This is the number one question you should always ask when dealing with heat maps. After all, your web pages contain lots of content for your customers to see. If they are not paying attention to what’s important on your site, you can make adjustments to the site. This question especially works best with scroll maps.
When asking this question, you should pay attention to some key points. One of them is the position of average fold – which indicates the portion when a person lands on your webpage without scrolling. This way, you can confirm that people see the most crucial information at first glance. If they do not, you have to keep them so engaged that they have to scroll down to see what is important.
The next thing you should do is to check whether or not a high percentage of people are seeing specific page areas. This becomes handy when you are dealing with longer pages – such as the landing page, where you provide lots of information.
Another point to consider is the sharp changes in color. They indicate that people are suddenly dropped out looking for the information you provide. If there are sudden color changes, you have to understand the reasons behind this behavior. It might be due to people thinking they come to the end of the page, for example.
2- Do Your Visitors Click on Links, CTAs, etc.?
You have a website because people desire to find information, sign up for your services, or obtain a product. This question should be asked when you are using a click map. On a click map, you have to see if people are clicking on CTAs, buttons, and links that will lead to people taking desired actions. This way, you can understand how much interaction these clickable items get.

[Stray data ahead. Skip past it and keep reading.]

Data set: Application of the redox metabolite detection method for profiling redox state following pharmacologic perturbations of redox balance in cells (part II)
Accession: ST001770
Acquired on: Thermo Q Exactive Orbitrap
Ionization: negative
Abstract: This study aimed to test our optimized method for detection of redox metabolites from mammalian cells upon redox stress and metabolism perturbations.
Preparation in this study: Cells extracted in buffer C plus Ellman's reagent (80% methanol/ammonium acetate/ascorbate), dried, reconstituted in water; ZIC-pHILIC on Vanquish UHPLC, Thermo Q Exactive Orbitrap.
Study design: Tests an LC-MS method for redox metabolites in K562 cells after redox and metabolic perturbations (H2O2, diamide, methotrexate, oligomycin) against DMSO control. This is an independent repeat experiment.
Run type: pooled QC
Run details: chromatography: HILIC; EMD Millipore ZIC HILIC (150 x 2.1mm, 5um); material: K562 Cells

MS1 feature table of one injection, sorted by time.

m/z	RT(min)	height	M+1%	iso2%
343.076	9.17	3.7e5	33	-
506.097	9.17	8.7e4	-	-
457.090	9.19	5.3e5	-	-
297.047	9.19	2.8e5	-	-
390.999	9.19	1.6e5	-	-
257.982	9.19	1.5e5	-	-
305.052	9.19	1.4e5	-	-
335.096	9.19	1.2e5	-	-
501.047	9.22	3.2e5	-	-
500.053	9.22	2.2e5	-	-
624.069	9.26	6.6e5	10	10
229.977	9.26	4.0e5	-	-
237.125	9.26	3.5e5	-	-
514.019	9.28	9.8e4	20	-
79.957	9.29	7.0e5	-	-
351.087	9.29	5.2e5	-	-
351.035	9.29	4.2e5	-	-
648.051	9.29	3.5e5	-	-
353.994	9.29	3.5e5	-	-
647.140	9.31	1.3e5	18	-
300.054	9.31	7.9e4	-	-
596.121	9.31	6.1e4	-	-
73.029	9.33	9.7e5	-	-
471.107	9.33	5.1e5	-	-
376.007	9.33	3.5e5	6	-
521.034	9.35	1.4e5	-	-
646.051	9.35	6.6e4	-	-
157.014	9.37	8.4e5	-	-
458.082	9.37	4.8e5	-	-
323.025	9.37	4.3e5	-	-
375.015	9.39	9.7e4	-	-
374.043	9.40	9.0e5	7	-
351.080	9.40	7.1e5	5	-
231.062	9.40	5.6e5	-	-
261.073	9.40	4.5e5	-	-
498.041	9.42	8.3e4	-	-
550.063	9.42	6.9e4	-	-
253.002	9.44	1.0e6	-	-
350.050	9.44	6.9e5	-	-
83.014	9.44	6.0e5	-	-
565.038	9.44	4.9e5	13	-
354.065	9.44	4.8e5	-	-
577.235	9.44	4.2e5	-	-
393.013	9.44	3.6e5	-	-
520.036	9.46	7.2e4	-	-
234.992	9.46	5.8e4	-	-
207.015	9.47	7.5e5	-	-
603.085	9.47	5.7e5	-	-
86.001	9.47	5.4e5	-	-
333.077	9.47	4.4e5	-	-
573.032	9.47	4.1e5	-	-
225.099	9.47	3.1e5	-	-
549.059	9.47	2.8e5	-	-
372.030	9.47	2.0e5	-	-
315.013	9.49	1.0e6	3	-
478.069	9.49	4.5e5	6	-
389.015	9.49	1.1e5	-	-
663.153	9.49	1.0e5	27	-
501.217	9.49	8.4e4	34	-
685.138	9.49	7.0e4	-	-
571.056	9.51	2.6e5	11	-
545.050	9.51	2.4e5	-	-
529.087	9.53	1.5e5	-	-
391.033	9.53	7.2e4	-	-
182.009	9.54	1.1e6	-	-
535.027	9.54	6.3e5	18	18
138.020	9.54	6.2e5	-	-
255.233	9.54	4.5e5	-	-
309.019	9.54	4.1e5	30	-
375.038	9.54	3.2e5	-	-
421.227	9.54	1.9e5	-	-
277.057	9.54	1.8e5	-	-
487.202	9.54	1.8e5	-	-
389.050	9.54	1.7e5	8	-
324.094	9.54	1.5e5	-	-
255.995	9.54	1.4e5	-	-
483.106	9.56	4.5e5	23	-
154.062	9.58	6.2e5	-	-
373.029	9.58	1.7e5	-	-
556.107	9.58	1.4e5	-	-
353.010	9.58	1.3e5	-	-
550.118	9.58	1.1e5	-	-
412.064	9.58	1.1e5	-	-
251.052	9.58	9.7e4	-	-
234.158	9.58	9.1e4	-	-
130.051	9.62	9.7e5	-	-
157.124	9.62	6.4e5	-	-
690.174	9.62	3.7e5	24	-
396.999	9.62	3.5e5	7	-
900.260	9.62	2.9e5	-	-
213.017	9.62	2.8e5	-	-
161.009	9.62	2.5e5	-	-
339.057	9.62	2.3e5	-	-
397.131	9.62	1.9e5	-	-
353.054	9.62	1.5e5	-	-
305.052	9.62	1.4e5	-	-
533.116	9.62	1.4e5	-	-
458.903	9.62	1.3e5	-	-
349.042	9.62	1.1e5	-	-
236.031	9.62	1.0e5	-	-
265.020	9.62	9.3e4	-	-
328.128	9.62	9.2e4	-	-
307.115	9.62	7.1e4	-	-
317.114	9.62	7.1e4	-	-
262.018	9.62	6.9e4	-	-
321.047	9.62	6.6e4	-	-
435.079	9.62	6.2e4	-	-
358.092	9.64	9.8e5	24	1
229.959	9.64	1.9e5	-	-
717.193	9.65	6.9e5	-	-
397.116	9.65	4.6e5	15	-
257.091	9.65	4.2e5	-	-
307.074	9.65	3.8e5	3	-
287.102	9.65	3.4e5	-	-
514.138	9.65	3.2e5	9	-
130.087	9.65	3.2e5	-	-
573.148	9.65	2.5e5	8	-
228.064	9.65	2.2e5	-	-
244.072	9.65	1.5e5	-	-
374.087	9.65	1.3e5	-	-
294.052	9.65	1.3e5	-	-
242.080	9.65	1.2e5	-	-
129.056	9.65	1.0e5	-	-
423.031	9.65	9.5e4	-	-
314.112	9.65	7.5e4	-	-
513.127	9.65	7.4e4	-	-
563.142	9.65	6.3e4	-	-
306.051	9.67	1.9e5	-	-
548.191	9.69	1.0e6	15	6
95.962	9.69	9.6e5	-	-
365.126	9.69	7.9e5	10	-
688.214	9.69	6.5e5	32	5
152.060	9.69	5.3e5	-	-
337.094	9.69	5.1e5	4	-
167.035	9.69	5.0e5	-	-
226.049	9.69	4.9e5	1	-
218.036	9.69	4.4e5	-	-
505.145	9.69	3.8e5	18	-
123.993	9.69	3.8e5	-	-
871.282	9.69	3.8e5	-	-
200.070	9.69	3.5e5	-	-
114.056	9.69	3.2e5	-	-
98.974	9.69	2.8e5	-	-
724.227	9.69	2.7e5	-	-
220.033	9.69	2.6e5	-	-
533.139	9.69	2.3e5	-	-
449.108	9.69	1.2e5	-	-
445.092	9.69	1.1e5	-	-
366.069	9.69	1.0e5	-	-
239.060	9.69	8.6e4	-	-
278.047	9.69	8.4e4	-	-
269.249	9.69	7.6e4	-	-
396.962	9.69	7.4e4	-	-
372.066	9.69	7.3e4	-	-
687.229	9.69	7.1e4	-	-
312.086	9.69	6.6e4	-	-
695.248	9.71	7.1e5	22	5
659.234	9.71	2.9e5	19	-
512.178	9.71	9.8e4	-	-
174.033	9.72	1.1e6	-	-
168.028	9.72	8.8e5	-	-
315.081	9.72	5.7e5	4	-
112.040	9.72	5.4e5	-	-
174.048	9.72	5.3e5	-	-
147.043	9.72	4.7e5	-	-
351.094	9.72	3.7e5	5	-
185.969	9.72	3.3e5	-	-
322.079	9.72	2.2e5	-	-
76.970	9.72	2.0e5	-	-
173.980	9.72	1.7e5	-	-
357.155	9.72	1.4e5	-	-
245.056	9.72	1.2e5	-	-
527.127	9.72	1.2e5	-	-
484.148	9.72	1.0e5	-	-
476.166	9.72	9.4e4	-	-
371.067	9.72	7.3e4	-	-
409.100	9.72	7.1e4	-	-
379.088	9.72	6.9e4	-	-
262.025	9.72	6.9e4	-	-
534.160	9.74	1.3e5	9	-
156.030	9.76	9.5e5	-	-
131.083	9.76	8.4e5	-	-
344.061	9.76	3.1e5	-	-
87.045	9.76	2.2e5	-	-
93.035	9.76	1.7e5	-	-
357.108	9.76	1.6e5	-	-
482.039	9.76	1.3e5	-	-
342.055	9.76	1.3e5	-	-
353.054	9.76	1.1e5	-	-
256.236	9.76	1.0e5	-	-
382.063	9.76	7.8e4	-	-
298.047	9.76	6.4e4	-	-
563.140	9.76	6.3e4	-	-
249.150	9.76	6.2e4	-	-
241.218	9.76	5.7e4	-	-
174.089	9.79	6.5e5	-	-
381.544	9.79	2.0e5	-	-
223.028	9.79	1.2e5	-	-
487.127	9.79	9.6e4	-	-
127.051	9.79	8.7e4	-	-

A benefit of this insight is to create a basis for your potential design changes. If you are ever to make a design change for your webpage, you can use click maps to compare attitudes and see the success of your new design.
3- Do Your Visitors Get Confused due to Non-Clickable Items?
These items, sometimes, can cause frustration and confusion for your visitors due to them looking like they are clickable. This question is highly linked to the question before. If they are distracted from accomplishing a goal, they will probably leave your site with frustration. Then, you will end up with a number of potential customers who could not take the desired action on your behalf.
After you ask these questions and read heat maps more efficiently, you can take some steps for improvement. What can these steps be, you ask? Read on!
4 tips to getting the most out of your Heat Maps
After all, it is a paid service for you. So, you want to make the most out of your heat maps. This way, you can really make changes to your website according to the data you have. So, how can you make the most out of it? Let’s see.
1- Comprehend the User Intent
Visual analytics and visual data bring you a great chance to grasp how your visitors behave. With the help of heat maps, as it is stated before, you can understand which parts of any given page get the most attention. In other words, you can determine which parts of the page your visitors just skip and what makes them stick to the content.
In order to boost user intent, you have to look for great openings – meaning that you can adjust your website according to the filters and menu options that your visitors interact with the most and present them first to enhance the user intent. Also, it is useful to compare the search and heat map data so that you can find new keywords, for example, to use in your next ad campaign.